HP looks to stop the hair-pulling inside data centres

Network appliance heavyweight Hewlett-Packard Co. says it recognizes the frustration data centre operators face every day: racks and racks of hardware to care for, miles of wire to track and a multitude of disparate software packages.

To that end, HP is attempting to spell relief with its newly released Utility Data Centre, a package aimed at offering easier configuration of data centre resources on the fly, less wire- (and hair-) pulling, plus a better understanding of just how much storage a data centre network has available at any given time.

So HP’s solution to too much hardware and software in the data centre is…to add even more hardware and software, right?

That’s right said Xing Feng, HP Canada’s software category marketing manager. But it makes more sense than you might think. Network managers “may add five or 10 new boxes,” he said, “but they’ll be able get rid of literally 20 to 30 per cent of the boxes in their data centres.”

HP said UDC means good things for data centre operators, particularly those with multiple locations. Feng said UDC puts an end to hardware reconfigurations, because the wires stay put once they’re hooked into UDC. Want to reallocate a box or 12? Do it via UDC’s Utility Controller software, on screen.

With UDC, managers gain a better understanding of where their resources stand, Feng said. For example, if you know that your payroll application requires one terabyte of storage, but it is only run once every two weeks, UDC would configure the system so storage isn’t wasted during downtime.

The product works with other major vendors’ hardware, so compatibility is no problem, said HP. This means data centre operators aren’t obliged to purchase new hardware every time their customer wants to add more functionality.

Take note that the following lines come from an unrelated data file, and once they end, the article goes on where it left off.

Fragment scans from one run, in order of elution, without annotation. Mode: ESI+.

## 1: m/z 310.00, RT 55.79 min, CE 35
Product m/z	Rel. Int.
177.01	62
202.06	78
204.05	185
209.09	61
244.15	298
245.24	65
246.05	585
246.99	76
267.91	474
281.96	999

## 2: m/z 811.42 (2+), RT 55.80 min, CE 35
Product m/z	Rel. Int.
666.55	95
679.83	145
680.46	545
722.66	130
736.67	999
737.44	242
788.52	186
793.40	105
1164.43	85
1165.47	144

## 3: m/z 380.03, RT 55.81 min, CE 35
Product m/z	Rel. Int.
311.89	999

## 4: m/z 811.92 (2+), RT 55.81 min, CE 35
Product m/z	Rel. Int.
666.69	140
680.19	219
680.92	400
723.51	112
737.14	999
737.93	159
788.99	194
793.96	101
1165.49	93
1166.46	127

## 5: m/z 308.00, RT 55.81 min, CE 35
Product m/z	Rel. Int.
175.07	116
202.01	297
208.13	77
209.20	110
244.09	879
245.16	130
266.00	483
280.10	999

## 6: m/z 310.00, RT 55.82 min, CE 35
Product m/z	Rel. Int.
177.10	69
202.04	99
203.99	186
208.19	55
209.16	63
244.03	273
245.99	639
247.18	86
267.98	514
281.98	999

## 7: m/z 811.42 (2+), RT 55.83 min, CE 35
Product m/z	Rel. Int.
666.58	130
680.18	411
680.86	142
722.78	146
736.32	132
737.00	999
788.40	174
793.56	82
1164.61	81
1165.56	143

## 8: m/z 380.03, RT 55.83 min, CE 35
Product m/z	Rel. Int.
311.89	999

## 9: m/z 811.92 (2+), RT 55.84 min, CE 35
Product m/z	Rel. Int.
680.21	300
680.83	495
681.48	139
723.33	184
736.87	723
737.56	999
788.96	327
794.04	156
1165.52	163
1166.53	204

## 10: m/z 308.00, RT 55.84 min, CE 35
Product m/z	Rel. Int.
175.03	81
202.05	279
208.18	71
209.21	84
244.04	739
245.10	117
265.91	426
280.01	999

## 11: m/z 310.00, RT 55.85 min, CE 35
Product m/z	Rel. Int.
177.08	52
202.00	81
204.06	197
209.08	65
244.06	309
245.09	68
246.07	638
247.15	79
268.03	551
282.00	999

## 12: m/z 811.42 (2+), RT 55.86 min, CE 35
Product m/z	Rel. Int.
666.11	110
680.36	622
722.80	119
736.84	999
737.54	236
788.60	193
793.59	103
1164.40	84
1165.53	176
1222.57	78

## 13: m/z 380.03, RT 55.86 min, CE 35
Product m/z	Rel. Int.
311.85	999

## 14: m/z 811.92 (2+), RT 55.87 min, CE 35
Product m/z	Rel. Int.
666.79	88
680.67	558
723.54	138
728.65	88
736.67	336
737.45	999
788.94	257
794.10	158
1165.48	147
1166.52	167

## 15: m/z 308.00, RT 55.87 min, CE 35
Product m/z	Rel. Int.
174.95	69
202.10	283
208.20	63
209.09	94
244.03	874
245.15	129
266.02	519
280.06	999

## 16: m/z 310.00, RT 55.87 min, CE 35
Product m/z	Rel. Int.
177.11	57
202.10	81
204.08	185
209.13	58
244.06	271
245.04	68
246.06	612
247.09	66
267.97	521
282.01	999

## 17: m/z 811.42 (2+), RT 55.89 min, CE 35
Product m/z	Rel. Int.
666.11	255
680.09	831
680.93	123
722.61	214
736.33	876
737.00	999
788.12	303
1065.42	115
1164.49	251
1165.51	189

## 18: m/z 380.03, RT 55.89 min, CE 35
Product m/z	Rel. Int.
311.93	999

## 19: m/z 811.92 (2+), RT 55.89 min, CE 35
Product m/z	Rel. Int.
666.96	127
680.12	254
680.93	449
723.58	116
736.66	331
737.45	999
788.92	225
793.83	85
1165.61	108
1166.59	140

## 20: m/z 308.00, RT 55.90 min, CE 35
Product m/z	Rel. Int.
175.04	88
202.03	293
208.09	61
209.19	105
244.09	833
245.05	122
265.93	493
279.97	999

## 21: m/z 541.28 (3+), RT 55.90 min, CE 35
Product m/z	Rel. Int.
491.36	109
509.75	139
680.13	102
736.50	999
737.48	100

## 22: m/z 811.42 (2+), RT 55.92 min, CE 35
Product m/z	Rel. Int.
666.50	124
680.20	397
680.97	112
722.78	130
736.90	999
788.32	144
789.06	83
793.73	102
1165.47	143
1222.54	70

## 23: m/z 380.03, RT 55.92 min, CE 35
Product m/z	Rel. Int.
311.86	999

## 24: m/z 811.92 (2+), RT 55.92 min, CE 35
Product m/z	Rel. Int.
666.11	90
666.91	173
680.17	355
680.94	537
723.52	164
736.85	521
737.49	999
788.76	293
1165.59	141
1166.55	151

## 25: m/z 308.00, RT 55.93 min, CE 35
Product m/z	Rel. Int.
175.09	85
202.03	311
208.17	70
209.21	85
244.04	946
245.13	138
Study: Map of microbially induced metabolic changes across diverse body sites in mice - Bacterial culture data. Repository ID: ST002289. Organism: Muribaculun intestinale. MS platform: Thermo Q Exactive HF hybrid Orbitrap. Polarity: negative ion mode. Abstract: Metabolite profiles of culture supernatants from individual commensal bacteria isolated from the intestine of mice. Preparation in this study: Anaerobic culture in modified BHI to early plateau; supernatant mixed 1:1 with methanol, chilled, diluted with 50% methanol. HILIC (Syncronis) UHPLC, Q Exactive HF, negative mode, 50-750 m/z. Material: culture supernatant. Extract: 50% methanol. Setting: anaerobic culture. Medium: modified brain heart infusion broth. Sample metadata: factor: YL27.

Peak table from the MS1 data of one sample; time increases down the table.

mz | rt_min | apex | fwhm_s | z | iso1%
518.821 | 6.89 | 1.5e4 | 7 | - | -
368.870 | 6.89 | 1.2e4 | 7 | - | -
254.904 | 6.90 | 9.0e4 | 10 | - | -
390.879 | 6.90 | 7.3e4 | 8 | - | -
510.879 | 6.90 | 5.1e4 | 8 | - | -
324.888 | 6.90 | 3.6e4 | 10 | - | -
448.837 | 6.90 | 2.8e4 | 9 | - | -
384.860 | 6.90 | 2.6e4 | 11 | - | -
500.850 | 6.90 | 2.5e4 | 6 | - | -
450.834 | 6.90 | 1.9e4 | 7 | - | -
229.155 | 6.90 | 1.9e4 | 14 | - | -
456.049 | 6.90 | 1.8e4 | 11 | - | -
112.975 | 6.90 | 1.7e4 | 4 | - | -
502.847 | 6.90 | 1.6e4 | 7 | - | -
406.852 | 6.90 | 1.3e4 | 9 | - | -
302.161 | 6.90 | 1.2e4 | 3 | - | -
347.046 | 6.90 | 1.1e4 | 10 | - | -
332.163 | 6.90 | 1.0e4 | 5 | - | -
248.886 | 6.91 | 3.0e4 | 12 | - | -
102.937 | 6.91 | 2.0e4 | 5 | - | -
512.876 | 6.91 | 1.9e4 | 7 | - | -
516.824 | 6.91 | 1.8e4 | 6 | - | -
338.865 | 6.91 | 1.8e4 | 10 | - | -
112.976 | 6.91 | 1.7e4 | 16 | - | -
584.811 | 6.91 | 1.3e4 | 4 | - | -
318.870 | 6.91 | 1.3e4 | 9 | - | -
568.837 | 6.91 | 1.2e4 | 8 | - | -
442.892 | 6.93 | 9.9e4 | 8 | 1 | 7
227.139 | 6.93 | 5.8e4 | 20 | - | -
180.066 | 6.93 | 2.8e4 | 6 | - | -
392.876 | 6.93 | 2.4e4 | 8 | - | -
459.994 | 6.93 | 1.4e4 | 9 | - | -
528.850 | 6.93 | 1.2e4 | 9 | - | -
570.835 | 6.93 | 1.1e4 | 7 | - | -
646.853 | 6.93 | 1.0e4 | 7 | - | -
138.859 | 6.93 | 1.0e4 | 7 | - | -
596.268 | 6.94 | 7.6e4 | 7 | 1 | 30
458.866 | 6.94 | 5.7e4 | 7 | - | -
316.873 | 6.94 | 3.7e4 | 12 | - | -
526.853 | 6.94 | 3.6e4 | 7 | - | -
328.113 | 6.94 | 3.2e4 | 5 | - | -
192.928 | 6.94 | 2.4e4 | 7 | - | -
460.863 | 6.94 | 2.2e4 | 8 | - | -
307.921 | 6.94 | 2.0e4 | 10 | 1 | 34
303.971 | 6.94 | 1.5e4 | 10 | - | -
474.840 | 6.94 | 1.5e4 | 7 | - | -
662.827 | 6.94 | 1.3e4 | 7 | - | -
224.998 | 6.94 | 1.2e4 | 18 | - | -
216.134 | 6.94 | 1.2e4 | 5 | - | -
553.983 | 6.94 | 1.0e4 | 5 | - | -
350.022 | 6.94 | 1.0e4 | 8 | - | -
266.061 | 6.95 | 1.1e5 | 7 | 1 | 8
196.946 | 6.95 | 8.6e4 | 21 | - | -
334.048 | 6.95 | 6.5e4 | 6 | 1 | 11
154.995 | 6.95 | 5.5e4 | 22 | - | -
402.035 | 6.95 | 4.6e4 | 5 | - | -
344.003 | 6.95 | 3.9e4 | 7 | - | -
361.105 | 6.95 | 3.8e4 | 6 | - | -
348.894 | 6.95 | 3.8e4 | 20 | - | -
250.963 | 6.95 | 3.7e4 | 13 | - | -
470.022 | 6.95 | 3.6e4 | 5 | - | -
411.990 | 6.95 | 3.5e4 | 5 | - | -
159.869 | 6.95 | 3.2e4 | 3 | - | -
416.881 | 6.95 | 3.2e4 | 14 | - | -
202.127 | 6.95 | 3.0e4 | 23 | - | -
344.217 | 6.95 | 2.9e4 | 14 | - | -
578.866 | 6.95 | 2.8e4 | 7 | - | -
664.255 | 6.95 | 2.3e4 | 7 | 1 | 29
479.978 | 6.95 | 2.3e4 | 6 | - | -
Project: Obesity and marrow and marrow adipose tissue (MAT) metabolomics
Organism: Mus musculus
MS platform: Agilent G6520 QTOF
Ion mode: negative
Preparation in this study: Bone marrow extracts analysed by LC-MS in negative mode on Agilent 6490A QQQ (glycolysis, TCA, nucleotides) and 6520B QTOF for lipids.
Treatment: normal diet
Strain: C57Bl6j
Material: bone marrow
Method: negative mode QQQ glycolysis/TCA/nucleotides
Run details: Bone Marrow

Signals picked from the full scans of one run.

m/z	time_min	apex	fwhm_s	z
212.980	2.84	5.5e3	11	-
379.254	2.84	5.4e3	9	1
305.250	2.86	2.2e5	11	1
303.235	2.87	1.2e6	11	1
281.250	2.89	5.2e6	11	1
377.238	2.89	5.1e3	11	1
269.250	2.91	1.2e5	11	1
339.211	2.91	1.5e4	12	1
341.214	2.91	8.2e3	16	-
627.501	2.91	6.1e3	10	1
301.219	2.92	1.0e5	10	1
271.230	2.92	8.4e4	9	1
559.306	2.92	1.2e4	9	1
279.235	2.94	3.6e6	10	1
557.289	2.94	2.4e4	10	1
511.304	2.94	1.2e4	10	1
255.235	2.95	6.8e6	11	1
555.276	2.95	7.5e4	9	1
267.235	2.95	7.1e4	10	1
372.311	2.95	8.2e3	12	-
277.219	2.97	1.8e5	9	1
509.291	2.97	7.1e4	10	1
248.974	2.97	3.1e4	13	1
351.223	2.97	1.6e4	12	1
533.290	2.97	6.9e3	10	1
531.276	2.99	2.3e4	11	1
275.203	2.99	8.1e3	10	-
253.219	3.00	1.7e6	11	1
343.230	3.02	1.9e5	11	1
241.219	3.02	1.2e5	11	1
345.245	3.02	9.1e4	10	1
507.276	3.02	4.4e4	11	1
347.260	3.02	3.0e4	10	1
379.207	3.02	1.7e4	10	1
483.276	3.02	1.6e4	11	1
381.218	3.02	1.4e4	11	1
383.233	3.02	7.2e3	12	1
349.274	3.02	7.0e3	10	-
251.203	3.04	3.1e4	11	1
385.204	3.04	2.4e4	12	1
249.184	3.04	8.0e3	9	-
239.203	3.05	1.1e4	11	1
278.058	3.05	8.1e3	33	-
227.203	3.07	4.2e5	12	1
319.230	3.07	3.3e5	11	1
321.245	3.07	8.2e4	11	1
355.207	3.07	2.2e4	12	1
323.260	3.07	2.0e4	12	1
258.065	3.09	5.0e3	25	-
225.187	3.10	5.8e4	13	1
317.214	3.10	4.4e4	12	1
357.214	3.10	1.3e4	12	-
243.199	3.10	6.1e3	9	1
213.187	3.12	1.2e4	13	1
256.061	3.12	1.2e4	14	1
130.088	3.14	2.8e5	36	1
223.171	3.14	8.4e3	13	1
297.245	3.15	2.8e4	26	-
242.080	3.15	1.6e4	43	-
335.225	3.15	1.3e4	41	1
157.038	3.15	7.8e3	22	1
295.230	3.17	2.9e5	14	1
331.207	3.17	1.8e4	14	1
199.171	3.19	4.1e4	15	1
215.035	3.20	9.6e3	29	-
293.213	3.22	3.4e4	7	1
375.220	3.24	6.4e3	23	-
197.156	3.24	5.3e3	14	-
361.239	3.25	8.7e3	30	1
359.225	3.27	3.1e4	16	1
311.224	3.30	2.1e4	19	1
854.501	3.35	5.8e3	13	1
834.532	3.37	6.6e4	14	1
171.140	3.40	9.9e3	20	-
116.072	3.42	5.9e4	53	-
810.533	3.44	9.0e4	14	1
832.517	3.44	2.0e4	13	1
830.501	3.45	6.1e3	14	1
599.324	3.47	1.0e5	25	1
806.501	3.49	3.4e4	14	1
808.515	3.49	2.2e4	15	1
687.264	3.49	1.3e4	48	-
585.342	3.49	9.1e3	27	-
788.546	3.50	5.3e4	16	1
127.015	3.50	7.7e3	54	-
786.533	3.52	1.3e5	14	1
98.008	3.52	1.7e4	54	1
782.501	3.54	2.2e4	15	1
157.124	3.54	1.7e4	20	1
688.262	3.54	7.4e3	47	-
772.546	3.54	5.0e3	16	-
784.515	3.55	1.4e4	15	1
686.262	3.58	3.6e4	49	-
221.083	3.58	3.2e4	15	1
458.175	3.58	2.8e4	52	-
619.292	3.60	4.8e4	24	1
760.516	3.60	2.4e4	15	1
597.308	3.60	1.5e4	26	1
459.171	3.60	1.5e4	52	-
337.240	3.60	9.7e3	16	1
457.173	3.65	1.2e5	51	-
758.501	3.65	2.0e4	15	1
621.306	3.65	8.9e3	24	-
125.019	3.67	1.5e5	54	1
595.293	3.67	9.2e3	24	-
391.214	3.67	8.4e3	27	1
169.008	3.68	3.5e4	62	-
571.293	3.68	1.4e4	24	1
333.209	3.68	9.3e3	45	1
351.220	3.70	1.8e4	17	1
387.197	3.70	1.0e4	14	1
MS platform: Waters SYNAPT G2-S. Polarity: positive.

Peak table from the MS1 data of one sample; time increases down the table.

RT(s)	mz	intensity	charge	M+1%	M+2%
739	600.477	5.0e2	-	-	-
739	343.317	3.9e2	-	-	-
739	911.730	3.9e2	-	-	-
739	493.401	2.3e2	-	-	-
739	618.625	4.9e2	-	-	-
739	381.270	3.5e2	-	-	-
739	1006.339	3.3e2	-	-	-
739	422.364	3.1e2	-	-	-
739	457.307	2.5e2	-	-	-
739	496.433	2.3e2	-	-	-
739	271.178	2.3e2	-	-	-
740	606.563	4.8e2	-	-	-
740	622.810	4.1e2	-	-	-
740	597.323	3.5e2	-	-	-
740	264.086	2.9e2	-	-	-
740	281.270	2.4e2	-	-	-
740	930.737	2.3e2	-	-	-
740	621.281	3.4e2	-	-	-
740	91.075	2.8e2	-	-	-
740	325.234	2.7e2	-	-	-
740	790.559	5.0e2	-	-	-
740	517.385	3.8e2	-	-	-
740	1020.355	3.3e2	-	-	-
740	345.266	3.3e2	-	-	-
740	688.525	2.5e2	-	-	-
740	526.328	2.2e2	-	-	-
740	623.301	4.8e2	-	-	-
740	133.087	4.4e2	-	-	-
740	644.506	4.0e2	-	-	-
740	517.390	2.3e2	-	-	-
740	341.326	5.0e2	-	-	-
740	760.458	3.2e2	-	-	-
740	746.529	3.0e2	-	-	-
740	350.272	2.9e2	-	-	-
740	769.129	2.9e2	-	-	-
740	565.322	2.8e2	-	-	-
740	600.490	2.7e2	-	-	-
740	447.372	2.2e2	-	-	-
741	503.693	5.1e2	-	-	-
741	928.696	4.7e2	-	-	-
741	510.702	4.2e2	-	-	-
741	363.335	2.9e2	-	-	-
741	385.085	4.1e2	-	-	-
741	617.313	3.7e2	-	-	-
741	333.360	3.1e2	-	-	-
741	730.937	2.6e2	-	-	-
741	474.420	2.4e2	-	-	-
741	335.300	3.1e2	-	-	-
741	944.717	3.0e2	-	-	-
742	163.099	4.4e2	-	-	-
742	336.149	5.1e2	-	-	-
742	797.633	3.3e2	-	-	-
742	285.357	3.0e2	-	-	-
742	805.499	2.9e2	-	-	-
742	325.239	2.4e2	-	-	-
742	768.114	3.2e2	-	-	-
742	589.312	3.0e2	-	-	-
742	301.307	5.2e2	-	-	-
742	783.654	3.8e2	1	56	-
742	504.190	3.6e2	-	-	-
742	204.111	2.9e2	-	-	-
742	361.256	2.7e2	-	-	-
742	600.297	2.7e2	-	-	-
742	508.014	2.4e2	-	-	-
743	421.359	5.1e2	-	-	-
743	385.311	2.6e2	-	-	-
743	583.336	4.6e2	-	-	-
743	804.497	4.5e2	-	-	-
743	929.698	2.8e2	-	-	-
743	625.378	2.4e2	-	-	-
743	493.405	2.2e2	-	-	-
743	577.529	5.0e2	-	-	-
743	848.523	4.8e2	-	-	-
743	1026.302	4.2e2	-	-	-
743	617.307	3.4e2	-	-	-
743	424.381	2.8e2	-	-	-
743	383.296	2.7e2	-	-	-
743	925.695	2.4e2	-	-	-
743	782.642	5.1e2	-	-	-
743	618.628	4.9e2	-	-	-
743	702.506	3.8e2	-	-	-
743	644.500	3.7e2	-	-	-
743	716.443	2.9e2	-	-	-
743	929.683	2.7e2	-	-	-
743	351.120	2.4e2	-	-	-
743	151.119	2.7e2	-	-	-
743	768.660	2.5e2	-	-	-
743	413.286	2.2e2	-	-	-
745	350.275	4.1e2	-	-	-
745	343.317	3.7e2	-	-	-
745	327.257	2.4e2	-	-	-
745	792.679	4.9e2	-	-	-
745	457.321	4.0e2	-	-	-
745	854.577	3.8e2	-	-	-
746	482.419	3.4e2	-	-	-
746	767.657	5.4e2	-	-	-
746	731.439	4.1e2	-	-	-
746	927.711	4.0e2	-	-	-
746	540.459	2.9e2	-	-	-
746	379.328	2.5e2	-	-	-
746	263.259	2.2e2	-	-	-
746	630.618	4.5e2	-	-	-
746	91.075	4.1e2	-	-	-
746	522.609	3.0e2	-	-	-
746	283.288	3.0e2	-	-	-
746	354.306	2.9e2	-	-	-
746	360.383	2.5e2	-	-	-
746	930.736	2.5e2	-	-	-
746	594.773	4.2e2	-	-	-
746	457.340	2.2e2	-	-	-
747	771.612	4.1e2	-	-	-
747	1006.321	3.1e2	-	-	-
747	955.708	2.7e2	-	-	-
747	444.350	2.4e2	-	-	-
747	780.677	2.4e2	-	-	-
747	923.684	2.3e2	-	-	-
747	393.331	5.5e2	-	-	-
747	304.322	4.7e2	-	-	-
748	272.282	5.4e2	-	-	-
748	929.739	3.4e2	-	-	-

When customers do request extra functionality or services, UDC is also capable of examining a data centre’s infrastructure to see if the required resources already exist – thus potentially eliminating unnecessary hardware investments. The end result, according to HP, is a quicker response time to client demands.

Bruce Caldwell, Gartner Inc.’s principal analyst, outsourcing services, said UDC is a viable option for large data centre operators. Despite the $1.4-million price tag, operators “will see a return on investment in a shorter period of time.”

Caldwell added that UDC also answers another key element that data centre operators have been pining for: billing structures that reflect customers’ usage time. This is achievable, he said, because usage statistics pass through the system.

But Mike Pegg, product manager of hosting services for Toronto-based ISP Primus Canada Telecommunications Ltd., was skeptical. He was concerned that HP’s solution – add more to simplify – made little sense.

“Ten servers? Yeah, that’d be a lot.”

Primus, however, operates just two data centres, one in Toronto and another in Vancouver; HP said UDC is for larger operators, those with more of a global scope.

Still, Pegg added, It sounds like something we do anyway. We write scripts and do this manually. (But) I’ve not seen anything out of the box that can help us get this kind of efficiency. It sounds like something we’d take a look at.”

Pegg was impressed with some of UDC’s features and likened it to a “console for the data centre,” by which firms such as Primus might do well.

“For mail, we’ve got four servers. We’ve got network-attached-storage, the news server, the Web server, the load balancers. Something that can monitor that and let us scale easily, that’s of great benefit because we’re trying to get as much out of each of those boxes as possible.”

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